If you would ask my parents what will I become when I grow up, probably the last thing on their list would be the adventure travel guide. My future profession would most likely have something with the construction and creativity, since I spent countless hours playing on the pile of sand in front of our house, building wooden houses on trees and planning the city skylines with Lego bricks. Such youth didn’t really make me social butterfly. Just the opposite. I become introvert and it took many unpleasant life experiences that showed me, that I need to cope with it and at least try to overcome my inner fears. And life of the canyon guide doesn’t allow you introversion – you have to be there, available for anyone, packed with positive energy that you give away to your group. Sometimes you get the energy back from them, but in most cases it just gets sucked out of you…
But the truth is – even if I did solo activities when I was a kid, I was subconsciously training to become a guide. It was in basically in my DNA. How so? My grandfather was mountain guide and he used every opportunity that was there to take me to the mountains for hiking, climbing or skiing. He had a silent vision that I shall become next Slovenian pro climber. It went quite well until my puberty kicked in, then our outdoor paths separated for about 10 to 15 years. I started really enjoying the outdoors when I was 20-something, when he was too old to join my adventures. We agreed in his dead bed that the only thing that we regret is we didn’t had the opportunity to do some canyons together. But we do it now – he is in my mind every time I enter the canyon, I ask him to keep an eye on me.
But lets get back to the topic. As a kid I dreamed of descending the waterfalls, swimming in the crystal clean water and exploring the hidden gems. And when I did my first canyoning tour I knew this is the activity I would like to do more often. Back then the easiest and safest way to get the proper canyoning knowledge in this part of Europe was that I do the Canyoning guide training, organized by CIC – Comission internationale de canyon. So I decided to do it and now, after almost 10 years, I am still sure that this was the best decision in my life. It was tough, demanding and it took me long time to finish training and become a guide. But I got the knowledge, confidence and international canyoning network. And one of this connections is also my friend and business partner Thomas from Purelements. One of the results of this friendship is new adventure week travel that we offer in Slovenia – it is called “Diverse Slovenia”. In 7 days we did 8 different canyons and one cave in Soča river region. Afternoons are packed with sightseeing and exploring the other hidden gems that the valley can offer. The days are really long but there is so many things to see and do, that you just want to do it, no matter how tired you are in the end. Btw, all photos in this post are result of this travel.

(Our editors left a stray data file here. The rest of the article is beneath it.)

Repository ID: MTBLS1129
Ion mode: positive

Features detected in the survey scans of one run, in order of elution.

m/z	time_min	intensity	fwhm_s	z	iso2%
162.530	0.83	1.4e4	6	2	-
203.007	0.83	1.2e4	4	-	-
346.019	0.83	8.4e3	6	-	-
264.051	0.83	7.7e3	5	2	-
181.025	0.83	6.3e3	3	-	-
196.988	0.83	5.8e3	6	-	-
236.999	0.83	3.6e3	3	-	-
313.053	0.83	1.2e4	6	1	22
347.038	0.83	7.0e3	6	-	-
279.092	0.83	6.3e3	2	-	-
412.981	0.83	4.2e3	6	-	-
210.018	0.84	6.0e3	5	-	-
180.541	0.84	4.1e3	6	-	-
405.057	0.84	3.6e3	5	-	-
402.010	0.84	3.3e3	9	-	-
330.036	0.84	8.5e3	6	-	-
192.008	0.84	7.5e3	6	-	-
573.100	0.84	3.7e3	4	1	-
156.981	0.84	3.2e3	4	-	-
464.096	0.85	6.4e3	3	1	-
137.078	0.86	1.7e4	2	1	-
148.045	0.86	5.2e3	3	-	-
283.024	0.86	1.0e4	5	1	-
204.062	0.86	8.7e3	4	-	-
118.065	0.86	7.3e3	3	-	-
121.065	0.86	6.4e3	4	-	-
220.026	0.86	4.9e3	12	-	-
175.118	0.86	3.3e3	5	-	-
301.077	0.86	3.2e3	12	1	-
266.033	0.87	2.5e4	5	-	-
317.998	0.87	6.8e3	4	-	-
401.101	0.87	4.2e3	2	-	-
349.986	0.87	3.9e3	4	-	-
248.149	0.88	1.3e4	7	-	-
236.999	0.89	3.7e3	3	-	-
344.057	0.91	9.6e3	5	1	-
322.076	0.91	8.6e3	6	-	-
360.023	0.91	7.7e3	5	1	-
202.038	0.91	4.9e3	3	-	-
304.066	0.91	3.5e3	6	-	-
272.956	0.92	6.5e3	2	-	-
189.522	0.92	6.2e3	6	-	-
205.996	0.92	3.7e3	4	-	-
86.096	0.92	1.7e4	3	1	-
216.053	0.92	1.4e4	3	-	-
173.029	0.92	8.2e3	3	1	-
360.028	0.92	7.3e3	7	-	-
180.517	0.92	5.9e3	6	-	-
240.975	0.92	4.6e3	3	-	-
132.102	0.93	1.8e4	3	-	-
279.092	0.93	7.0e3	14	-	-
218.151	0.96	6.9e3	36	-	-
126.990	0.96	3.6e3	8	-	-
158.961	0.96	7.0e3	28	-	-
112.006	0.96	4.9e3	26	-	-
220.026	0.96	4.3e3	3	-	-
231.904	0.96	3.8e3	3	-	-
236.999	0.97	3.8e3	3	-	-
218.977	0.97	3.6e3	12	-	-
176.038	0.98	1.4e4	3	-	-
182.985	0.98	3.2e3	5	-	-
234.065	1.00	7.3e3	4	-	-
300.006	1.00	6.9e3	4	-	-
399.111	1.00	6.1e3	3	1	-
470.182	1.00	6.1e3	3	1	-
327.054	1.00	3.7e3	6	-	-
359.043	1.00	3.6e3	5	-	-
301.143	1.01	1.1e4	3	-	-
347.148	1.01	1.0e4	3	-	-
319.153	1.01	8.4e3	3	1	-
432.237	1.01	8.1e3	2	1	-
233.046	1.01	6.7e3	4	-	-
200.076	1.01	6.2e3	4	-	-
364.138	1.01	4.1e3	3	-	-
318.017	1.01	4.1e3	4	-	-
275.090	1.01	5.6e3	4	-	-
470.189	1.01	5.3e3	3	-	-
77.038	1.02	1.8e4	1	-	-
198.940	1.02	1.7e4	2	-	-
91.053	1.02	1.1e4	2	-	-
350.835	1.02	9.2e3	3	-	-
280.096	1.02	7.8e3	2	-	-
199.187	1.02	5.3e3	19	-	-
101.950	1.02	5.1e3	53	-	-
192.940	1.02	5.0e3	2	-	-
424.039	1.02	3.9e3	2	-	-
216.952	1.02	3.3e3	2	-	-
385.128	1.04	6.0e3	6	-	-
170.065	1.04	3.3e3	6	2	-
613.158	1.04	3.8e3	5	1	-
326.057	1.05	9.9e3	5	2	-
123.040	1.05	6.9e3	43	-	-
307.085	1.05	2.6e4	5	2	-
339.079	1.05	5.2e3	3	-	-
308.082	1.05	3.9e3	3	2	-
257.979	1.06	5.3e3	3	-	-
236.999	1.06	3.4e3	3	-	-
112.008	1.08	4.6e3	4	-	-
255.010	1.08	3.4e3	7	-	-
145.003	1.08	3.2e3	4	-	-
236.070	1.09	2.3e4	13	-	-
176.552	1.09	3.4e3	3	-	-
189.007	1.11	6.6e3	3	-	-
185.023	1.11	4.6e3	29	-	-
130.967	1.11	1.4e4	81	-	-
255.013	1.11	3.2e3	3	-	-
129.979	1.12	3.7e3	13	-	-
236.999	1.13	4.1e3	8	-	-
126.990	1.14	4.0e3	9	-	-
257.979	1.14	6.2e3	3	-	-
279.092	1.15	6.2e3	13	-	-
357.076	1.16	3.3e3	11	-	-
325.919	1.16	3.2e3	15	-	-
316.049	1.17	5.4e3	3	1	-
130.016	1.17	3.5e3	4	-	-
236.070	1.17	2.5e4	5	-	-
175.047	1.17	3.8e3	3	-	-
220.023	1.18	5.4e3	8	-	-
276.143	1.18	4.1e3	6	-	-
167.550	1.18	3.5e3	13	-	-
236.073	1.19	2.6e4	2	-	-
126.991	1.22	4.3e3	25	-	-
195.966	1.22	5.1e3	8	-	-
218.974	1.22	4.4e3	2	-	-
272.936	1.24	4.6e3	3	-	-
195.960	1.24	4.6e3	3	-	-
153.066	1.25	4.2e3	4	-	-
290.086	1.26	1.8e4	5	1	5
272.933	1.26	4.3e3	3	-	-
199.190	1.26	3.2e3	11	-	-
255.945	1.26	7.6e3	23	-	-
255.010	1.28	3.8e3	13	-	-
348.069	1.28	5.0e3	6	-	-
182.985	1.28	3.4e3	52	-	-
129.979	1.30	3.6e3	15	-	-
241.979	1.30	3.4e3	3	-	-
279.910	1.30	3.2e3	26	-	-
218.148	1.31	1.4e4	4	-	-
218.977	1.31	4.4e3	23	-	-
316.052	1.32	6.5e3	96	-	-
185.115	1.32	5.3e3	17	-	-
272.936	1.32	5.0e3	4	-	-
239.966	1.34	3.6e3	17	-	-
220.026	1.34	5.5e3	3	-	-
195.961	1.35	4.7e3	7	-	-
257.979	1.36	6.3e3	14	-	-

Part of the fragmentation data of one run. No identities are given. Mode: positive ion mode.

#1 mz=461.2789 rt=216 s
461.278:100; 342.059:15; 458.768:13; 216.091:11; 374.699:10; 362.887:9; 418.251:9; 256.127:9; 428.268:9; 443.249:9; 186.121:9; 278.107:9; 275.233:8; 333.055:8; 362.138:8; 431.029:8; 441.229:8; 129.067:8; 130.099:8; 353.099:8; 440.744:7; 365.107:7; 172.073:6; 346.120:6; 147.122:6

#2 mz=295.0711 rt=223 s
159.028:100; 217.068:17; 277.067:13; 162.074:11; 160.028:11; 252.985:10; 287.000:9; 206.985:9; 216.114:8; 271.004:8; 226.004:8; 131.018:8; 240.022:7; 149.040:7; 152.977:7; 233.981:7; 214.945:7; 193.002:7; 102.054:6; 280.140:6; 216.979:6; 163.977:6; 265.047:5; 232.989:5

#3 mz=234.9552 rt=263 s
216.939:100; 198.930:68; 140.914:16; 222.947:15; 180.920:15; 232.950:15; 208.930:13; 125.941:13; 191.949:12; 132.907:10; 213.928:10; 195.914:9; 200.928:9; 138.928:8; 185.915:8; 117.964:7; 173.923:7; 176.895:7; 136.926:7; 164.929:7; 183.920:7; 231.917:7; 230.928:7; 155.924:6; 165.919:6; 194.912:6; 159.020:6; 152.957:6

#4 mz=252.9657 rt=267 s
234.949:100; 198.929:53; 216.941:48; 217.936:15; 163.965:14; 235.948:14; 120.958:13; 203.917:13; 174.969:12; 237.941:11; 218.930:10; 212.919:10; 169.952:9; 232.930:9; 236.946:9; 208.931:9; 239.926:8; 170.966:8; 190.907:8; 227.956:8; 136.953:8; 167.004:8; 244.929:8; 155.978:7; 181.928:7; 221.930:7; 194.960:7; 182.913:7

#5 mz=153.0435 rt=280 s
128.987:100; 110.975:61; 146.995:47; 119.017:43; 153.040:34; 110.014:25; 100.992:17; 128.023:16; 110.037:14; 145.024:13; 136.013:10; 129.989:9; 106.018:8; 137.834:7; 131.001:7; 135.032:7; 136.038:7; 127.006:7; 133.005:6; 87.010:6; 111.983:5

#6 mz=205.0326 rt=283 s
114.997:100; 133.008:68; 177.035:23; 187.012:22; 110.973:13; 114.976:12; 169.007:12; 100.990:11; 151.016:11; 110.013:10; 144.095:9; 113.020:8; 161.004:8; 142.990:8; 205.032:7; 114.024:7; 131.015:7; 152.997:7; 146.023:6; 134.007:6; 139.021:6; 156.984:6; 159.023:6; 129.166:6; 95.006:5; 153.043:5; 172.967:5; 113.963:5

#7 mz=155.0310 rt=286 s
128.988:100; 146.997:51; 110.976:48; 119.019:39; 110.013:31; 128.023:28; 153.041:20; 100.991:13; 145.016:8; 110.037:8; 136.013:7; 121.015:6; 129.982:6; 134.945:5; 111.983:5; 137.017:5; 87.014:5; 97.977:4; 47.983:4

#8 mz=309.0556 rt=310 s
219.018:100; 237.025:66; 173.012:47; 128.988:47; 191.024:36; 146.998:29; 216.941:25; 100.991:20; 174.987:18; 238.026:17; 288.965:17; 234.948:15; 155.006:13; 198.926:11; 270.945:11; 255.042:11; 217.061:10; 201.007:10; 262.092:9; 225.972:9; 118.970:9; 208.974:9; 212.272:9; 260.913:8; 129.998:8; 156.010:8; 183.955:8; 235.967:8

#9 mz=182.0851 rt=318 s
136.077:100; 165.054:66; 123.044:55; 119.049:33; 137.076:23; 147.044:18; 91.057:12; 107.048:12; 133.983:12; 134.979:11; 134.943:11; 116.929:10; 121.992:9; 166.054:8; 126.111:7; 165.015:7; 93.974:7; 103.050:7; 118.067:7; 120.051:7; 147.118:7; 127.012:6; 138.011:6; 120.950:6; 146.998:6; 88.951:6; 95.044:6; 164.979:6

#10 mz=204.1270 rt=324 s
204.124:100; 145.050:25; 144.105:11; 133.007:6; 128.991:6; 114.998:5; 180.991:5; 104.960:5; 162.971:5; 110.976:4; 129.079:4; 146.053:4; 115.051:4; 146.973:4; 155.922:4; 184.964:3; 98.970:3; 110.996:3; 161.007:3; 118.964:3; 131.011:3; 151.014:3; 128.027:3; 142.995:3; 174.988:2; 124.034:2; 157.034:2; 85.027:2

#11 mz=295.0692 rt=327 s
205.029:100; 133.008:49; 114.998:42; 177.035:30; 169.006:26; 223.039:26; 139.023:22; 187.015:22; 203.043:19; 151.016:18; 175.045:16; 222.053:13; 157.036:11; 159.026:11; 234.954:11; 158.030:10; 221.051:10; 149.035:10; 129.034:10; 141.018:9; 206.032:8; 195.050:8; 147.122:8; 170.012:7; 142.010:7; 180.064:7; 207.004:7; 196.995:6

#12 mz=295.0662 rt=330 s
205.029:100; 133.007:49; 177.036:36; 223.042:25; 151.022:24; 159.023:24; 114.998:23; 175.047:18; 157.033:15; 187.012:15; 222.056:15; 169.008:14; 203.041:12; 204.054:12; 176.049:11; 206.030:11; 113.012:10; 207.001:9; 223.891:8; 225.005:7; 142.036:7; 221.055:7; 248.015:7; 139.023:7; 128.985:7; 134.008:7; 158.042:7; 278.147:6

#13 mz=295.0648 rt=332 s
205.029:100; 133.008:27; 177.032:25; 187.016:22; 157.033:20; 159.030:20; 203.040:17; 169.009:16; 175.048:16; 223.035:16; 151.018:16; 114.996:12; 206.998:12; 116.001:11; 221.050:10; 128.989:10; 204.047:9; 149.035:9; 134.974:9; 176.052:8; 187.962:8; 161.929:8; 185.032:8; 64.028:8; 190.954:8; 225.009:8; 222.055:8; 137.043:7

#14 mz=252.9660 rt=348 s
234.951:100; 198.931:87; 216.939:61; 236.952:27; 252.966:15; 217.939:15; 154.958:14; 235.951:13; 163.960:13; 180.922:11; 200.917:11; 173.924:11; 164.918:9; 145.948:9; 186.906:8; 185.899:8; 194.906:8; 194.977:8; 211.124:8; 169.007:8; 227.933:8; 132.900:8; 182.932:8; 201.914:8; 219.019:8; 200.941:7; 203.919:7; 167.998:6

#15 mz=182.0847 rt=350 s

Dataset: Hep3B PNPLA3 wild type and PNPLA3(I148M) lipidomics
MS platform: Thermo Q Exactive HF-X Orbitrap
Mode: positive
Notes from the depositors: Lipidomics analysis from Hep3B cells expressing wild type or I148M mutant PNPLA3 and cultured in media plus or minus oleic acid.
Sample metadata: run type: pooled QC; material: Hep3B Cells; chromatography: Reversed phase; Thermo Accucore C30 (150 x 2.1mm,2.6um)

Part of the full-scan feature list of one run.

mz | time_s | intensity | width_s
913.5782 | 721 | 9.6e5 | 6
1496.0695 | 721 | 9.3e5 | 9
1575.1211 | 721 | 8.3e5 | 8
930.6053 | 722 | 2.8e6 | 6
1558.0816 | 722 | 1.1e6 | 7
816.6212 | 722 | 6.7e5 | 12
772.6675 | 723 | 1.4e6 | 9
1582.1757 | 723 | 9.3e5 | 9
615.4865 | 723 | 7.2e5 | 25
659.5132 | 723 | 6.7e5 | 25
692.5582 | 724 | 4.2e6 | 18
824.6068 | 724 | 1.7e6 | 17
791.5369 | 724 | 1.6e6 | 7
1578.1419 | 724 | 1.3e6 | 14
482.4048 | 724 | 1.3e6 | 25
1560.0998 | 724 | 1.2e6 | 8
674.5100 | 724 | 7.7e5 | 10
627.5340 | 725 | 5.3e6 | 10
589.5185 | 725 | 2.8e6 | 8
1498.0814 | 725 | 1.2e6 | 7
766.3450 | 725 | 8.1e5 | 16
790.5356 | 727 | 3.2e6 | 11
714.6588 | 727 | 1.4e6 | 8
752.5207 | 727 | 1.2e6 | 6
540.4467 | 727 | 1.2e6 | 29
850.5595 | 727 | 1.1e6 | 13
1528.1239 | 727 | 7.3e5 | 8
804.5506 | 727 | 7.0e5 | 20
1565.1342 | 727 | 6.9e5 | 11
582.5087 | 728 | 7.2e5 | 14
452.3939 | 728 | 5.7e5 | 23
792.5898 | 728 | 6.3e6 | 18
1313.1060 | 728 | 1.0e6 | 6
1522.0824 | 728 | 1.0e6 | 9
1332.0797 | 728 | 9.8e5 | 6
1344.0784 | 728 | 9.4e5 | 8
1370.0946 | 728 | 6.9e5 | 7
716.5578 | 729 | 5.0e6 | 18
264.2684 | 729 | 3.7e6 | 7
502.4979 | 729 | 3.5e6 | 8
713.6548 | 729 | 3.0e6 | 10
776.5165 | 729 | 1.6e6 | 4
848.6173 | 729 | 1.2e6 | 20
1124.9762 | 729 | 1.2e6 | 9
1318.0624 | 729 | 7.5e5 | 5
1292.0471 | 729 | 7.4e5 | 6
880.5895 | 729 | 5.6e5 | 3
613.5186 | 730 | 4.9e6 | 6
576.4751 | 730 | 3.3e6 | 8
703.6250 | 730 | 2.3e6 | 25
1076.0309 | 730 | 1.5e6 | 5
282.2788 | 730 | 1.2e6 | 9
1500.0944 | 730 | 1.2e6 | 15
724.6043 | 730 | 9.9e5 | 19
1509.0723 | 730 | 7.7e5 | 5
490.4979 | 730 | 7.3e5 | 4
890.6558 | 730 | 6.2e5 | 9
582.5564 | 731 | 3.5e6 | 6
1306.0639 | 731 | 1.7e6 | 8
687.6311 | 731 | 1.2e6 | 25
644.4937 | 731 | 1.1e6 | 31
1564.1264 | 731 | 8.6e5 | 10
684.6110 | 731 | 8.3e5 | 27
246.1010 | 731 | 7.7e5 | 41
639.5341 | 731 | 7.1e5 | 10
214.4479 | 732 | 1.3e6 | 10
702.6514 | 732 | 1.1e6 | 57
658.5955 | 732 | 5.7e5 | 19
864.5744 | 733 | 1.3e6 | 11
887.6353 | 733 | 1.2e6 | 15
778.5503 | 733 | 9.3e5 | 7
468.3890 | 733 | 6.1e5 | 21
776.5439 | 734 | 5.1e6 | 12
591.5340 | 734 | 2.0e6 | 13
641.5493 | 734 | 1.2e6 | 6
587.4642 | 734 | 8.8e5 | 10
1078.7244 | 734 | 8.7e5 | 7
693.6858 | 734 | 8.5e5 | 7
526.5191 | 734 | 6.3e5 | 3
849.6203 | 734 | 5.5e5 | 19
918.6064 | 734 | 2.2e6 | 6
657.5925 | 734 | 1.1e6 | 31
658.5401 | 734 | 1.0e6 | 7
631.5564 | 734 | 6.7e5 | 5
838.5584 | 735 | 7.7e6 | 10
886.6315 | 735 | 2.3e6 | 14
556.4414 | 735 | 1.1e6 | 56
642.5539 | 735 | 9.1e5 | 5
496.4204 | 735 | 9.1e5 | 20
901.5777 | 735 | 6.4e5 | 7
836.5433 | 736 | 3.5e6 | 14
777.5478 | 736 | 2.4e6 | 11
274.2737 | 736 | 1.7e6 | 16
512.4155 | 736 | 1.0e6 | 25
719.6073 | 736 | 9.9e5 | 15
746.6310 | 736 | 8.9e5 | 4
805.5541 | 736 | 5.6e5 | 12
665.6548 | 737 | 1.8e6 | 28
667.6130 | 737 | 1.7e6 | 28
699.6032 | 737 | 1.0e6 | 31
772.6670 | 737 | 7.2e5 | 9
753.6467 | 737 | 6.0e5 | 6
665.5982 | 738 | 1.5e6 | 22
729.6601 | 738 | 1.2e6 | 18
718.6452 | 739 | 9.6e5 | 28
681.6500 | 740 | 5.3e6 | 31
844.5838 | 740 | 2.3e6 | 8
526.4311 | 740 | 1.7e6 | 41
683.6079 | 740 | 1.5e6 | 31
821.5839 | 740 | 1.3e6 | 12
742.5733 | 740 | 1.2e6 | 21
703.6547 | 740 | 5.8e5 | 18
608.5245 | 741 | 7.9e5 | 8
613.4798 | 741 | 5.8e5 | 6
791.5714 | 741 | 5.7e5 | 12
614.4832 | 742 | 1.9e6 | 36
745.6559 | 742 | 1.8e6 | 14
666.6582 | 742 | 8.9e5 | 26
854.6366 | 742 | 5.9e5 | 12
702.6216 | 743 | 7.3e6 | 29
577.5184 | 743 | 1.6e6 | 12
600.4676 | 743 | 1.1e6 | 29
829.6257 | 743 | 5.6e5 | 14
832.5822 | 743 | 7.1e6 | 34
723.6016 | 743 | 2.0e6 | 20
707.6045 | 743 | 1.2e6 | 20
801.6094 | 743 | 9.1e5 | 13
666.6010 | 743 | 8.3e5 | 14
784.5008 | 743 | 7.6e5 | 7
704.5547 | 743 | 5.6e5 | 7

As a guide I do everything what is in my power that the guest is happy. Even if that means that the canyon will take longer because we do something that is usually not in the program. I am aware that payment for the activity requires something in the return. Not only a knot maker but a true guide. The one who is fond with anticipation and has social skills (empathy, openness, friendlyness…). And with each guiding I am learning that I need to learn many things. Mastering knot making is just about 10% of the whole picture. Beside social skills it is a must to have knowledge of a local area. It is really helpful to fill-out the break during the hike-up to tell some history stories or some of your experiences in the past. Being an adventure guide is not a profession, it has to be your passion and a lifestyle. I have a feeling that I am never good enough and that I still have so many things to learn and grow. But if I was 20 I would probably think that I am the best canyoning guide in Slovenia. But there are many others, with different set of skills – on some areas better than me, but probably lacking on some other…
It also depends on the canyon you guide in. The more demanding canyons require less of clown guide – the one who is always happy and ensures that the group is happy as well. People who do more demanding canyons are usually there because they want to go one step further. Guide needs to primary take care of their safety and has to be competent with the rope. In my experience it is really helpful to show guest that guiding is not just my job. It is the thing that I live for and that they made me a favor and booked this canyon so I can guide them in this beautiful place. It changes their perspective on my work.
Skills are cheap, but the passion is priceless. And I am passionate canyoneer and canyoning guide. I think this is one of the best jobs on this world. You wake up early, do your morning routine, prepare the gear, meet new people or have fun with your loyal guests, bring them to canyon… But the most important for me is their feedback at the end of the trip. How did they like the canyon and the experience. If I am in the mood or if I put the effort into sharing positive energy – the guests feel the vibe and always enjoy the activity. If I am not, the feedback is mellow. So this is the thing about guiding – it is nothing else than manipulation of people who decided to trust you with their life.
After my last breakup I had serious doubts about my ability to guide. I just didn’t have the energy to guide (I barely got enough energy for myself) and I got some really shitty groups (yes, guide can do a lot, but cannot erase your fears or make you interested into something you don’t want). But after couple nice groups my guiding interest picked up and I can easily say that I will do it until I am able to do it. So my #guidelife continues. 🙂